Might CMS Move to Implicitly Mandate Health Data Exchange at Discharge, at the Federal Level? | Mark Hagland | Healthcare Blogs Skip to content Skip to navigation

Might CMS Move to Implicitly Mandate Health Data Exchange at Discharge, at the Federal Level?

April 26, 2018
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CMS officials make broad hints about data-sharing in their release of a new proposed rule

Tuesday’s announcement on the part of the federal Centers for Medicare and Medicaid Services (CMS) that the agency is planning to drastically overhaul the meaningful use program, even to the extent of changing its name, was a big one. As Healthcare Informatics Managing Editor Rajiv Leventhal noted in his report two days ago, “In a press release, the federal agency said that it will be proposing to re-name the meaningful use program to ‘Promoting Interoperability.’ CMS said the goals of the new program will be to: make it more flexible and less burdensome; emphasize measures that require the exchange of health information between providers and patients, and incentivize providers to make it easier for patients to obtain their medical records electronically.”

Further, Leventhal noted, “The meaningful use (Medicare and Medicaid EHR Incentive Programs) program has been around since 2011 with the intent to encourage eligible providers to demonstrate meaningful use of certified EHR (electronic health record) technology. Seven years later, with nearly all hospitals and most physician practices having implemented a certified EHR, CMS is proposing a shakeup of the initiative with a rethinking of industry priorities.  Broadly,” he wrote, “the proposed rule issued today proposes updates to Medicare payment policies and rates under the Inpatient Prospective Payment System (IPPS) and the Long-Term Care Hospital (LTCH) Prospective Payment System (PPS). According to CMS, the policies in the IPPS and LTCH PPS proposed rule ‘would further advance the agency’s priority of creating a patient-driven healthcare system by achieving greater price transparency and interoperability—essential components of value-based care— while also significantly reducing the burden for hospitals so they can operate with better flexibility and patients have the information they need to become active healthcare consumers.’”

Among other things, Leventhal wrote, “The proposed policies begin implementing core pieces of the government-wide MyHealthEData initiative through several steps to strengthen interoperability or the sharing of healthcare data between providers.” And his report included the statement made by CMS Administrator Seema Verma that was contained in the announcement. “We seek to ensure the healthcare system puts patients first,” Verma a statement. “Today’s proposed rule demonstrates our commitment to patient access to high quality care while removing outdated and redundant regulations on providers. We envision a system that rewards value over volume and where patients reap the benefits through more choices and better health outcomes. Secretary Azar has made such a value-based transformation in our healthcare system a top priority for HHS, and CMS is taking important, concrete steps toward achieving it.”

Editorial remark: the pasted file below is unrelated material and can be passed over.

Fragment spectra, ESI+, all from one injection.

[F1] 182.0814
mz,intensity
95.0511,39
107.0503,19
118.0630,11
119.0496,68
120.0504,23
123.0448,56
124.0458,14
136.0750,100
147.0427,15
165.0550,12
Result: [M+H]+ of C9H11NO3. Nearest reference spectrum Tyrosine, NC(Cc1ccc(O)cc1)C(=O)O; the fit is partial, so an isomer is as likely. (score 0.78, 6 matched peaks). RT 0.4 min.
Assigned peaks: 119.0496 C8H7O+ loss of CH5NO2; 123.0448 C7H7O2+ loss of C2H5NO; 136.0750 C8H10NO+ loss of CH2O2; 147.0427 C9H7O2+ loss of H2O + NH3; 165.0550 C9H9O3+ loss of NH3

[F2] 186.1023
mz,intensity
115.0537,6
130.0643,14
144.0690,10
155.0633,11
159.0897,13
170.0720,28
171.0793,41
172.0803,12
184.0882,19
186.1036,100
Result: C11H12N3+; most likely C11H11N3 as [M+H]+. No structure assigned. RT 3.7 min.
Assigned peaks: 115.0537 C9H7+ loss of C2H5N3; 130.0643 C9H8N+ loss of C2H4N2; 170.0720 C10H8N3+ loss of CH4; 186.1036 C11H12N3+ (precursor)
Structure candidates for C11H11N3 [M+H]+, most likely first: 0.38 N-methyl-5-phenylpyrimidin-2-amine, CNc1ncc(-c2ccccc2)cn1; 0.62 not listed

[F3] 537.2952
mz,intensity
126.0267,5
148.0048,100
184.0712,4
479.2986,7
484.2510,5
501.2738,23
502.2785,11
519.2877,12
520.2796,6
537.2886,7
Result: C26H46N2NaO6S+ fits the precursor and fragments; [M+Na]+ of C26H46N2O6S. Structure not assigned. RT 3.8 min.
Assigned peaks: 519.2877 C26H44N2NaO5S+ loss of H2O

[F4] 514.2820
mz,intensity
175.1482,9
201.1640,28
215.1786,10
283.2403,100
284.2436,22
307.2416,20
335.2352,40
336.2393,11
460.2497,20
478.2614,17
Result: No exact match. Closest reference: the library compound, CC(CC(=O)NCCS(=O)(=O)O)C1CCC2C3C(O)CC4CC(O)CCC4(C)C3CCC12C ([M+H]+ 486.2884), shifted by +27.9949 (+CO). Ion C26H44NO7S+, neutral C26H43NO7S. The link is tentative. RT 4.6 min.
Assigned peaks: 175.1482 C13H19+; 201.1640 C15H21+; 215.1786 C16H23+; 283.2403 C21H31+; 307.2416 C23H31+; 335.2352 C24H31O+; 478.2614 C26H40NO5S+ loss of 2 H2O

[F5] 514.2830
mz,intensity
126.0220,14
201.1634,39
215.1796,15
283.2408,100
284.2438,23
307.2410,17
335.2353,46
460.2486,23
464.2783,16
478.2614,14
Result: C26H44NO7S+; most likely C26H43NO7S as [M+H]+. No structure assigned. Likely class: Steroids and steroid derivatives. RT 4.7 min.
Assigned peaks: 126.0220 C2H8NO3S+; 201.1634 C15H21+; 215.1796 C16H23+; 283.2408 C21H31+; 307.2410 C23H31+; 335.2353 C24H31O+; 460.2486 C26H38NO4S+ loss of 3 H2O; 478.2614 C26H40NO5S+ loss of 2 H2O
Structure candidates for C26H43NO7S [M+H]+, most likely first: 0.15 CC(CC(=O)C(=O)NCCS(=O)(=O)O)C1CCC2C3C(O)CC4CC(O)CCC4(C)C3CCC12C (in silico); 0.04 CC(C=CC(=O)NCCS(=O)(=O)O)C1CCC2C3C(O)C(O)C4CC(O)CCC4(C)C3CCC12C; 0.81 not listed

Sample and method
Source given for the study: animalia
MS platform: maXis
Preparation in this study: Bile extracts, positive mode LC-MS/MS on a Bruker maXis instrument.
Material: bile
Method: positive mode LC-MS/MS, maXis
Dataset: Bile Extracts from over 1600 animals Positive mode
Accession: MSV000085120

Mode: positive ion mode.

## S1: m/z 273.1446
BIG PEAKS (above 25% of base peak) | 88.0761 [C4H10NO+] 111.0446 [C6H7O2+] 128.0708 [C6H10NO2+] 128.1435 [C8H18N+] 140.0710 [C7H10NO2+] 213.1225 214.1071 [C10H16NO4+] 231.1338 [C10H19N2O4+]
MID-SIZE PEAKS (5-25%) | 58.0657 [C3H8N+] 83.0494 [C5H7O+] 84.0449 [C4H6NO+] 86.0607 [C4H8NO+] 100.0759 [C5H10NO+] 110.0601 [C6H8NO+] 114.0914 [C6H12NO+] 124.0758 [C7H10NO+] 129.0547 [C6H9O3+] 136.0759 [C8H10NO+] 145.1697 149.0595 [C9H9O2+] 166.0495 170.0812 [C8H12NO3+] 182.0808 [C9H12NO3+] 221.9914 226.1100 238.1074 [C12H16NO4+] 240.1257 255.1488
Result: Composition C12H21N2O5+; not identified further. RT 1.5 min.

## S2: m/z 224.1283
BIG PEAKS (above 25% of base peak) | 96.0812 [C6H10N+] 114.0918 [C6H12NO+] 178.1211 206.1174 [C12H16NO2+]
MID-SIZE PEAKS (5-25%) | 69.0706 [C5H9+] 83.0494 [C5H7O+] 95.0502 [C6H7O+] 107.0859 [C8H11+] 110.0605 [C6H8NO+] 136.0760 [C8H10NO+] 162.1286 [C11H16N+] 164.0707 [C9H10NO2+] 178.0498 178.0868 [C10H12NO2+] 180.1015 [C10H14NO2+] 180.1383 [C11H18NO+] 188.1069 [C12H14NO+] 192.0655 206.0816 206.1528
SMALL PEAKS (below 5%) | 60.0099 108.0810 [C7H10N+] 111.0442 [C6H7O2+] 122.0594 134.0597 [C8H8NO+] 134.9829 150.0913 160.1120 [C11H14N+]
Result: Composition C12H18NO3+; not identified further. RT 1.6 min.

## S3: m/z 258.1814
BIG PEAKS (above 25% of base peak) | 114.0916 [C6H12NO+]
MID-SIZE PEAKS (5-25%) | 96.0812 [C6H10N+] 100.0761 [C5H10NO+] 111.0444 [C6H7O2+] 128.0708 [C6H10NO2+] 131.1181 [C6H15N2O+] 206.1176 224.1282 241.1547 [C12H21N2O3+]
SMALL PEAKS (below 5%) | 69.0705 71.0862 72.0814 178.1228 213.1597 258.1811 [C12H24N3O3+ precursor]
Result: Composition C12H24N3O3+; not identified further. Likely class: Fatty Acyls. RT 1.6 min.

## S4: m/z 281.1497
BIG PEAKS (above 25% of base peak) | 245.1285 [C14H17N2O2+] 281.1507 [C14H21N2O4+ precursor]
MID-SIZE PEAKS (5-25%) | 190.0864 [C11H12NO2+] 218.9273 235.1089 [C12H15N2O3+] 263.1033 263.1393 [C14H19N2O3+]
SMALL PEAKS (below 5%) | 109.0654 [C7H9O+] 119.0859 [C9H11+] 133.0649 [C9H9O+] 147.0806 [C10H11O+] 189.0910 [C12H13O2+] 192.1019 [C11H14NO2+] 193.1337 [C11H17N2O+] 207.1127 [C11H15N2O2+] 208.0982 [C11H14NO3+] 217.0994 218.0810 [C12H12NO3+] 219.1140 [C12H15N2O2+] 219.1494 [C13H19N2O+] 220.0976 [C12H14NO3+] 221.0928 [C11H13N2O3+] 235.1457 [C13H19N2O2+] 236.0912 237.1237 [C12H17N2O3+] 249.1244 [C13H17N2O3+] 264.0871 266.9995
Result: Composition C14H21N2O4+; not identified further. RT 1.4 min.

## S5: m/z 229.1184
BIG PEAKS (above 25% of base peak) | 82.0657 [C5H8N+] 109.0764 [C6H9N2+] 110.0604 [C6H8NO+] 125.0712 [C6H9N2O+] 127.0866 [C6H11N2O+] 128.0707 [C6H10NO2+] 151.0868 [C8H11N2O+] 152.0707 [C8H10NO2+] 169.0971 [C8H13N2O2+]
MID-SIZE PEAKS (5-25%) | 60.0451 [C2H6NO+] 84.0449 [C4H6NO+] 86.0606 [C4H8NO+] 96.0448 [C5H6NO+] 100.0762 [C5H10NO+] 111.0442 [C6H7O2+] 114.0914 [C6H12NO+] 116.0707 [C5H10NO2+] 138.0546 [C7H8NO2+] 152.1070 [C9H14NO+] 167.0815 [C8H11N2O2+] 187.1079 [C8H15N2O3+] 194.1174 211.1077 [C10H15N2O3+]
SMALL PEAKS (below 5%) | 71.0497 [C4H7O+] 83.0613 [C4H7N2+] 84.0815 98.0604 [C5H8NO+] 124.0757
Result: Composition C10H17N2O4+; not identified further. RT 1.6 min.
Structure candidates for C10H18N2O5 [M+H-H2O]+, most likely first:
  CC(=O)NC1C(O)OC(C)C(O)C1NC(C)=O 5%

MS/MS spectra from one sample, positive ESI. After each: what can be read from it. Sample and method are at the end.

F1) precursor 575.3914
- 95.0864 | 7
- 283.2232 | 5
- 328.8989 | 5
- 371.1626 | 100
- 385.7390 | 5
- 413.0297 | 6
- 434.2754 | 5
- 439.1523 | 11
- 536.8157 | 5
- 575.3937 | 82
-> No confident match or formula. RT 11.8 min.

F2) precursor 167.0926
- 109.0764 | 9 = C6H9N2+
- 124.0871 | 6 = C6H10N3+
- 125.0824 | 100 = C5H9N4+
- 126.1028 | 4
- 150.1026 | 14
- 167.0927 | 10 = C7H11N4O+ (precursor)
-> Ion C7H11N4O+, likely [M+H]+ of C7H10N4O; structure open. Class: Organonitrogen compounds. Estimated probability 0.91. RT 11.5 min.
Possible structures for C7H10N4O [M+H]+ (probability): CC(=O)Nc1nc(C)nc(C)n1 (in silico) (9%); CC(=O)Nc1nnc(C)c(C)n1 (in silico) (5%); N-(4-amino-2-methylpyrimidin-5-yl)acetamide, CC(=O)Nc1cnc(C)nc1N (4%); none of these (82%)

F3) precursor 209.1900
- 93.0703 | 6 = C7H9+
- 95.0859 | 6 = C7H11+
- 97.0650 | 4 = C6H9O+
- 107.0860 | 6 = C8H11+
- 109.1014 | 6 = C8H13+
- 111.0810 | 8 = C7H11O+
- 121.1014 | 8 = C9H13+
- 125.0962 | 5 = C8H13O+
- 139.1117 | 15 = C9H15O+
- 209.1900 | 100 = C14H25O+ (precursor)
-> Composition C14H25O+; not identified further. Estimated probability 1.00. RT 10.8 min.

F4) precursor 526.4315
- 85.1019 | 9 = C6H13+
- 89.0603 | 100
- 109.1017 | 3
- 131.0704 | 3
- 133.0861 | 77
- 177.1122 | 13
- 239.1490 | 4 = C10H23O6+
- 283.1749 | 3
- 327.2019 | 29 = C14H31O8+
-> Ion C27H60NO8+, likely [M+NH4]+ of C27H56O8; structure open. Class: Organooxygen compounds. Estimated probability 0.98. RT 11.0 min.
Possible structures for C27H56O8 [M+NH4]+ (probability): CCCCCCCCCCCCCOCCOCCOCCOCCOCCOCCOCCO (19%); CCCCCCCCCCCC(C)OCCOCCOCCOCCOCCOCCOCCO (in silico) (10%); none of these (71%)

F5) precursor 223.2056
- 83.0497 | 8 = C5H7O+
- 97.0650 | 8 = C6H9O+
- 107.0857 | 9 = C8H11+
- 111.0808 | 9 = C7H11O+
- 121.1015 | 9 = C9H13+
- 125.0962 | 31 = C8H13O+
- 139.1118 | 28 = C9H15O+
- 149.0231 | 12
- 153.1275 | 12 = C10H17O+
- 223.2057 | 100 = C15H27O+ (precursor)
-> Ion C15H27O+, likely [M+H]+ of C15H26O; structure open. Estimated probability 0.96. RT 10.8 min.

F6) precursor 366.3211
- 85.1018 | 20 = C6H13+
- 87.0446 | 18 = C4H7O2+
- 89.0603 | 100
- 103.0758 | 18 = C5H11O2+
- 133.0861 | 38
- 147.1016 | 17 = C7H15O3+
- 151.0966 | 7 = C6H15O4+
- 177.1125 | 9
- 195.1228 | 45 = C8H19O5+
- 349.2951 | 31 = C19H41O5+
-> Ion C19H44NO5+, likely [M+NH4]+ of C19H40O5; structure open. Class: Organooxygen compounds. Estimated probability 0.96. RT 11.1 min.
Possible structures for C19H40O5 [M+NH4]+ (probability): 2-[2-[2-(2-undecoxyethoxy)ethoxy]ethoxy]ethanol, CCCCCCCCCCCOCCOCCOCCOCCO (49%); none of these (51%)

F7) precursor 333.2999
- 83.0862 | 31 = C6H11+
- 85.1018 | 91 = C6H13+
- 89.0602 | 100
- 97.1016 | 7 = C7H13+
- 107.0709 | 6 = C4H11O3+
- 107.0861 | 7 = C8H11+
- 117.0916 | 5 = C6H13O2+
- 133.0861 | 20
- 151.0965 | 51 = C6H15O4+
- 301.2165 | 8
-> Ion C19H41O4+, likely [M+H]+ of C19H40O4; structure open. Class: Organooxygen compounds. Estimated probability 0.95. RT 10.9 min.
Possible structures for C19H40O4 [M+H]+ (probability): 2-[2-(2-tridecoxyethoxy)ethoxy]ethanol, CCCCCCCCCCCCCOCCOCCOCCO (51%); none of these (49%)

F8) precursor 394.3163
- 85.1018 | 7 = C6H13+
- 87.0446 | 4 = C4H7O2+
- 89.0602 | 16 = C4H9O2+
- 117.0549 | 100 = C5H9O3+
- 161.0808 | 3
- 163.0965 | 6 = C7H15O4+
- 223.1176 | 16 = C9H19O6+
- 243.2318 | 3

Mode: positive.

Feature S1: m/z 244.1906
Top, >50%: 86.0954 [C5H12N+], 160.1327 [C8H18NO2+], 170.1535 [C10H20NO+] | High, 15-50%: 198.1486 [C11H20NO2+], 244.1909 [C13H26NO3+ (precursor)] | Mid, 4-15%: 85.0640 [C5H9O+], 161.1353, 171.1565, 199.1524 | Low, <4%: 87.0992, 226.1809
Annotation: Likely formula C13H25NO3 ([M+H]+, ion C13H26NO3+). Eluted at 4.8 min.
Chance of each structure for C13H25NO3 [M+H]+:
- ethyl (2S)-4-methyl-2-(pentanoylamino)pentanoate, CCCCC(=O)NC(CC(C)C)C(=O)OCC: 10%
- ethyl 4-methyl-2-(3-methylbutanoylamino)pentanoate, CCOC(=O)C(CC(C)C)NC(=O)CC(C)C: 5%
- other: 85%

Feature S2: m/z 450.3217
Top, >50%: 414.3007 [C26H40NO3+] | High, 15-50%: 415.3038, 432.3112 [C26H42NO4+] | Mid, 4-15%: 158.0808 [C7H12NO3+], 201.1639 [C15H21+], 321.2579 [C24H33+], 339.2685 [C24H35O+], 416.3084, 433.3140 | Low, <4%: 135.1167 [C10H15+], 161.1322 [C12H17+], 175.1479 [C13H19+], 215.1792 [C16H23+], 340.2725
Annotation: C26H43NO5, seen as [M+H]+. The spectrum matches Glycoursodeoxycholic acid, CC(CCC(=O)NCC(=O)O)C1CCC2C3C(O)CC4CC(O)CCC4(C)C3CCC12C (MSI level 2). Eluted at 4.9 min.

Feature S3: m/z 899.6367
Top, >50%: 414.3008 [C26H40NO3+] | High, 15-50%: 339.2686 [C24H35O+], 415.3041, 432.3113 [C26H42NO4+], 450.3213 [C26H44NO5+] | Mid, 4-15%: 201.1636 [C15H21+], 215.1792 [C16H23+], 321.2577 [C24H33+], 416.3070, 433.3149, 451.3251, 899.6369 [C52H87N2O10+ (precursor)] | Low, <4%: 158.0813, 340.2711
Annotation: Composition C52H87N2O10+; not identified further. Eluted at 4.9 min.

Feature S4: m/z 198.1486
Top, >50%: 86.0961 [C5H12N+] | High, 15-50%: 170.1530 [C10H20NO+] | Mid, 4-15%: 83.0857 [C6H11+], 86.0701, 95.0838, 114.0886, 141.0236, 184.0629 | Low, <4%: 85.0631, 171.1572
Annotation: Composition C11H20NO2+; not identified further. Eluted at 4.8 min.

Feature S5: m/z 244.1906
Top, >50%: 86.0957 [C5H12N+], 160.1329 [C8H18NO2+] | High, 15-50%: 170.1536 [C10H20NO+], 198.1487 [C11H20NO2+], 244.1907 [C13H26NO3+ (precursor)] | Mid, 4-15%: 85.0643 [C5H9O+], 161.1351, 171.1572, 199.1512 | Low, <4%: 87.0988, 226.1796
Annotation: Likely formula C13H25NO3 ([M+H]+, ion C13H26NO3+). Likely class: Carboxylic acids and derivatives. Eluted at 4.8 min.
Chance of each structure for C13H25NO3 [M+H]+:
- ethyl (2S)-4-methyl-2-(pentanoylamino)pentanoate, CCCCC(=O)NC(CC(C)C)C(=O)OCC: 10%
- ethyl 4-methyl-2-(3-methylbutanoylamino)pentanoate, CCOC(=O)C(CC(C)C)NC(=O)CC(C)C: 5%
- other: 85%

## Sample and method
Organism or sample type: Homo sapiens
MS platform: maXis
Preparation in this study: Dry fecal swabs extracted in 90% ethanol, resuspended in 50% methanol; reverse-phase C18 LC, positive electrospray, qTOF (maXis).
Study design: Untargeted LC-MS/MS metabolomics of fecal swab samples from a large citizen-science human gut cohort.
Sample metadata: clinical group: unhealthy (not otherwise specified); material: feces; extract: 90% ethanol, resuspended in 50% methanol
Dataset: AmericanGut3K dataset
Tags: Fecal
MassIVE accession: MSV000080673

What’s more, as Leventhal and Healthcare Informatics Associate Editor Heather Landi reported this morning in their follow-up article, “CMS is proposing to re-name the meaningful use program, now calling it “promoting interoperability.” But just how far the federal agency will go beyond “promotion” remains to be seen. For instance, deep inside the rule, CMS wrote that it is seeking public comment, via an RFI (request for information) on whether participation in the Trusted Exchange Framework and Common Agreement (TEFCA) should be considered a health IT activity that could count for credit within the health information exchange objective in lieu of reporting on measures for this objective.”

Their story notes that “Those who have been close to the early meetings on TEFCA—which is the Office of the National Coordinator’s (ONC’s) plan to jolt the sluggish pace of progress on interoperability between providers— have praised the fact that provider participation in the initiative is currently voluntary. But,” they note in their article from this morning, “Jeff Smith, vice president of public policy at AMIA (the American Medical Informatics Association), believes that providers might actually be forced to participate after all.” Indeed, Smith told them, “One of the really interesting things is that nestled away [in the RFI] is that it says CMS may consider revising the current CMS ‘Conditions of Participation’ [which were originally proposed in the IMPACT Act and might be changed for future purposes] for hospitals that would require them to transfer medically necessary information upon a patient discharge or transfer to do so electronically. A few other phrases are [also] in there, such as requiring hospitals to send discharge information to a community provider via electronic means, if possible, and requiring hospitals to make information available to patients, or a specific third-party application via electronic means, if requested.”

Further, they report, “[E]ven more thought-provoking, adds Smith, is TEFCA possibly counting as an HIE measure and objective in the new program.” In fact, he told them, “This could be wildly overblown, but one of the critiques of TEFCA is that it is voluntary and if you make it too hard, [no one] will do it. I always thought that was flawed logic, as the ONC EHR [electronic health record] certification program is voluntary, but nobody treats it like it’s voluntary if they want to be part of this world.”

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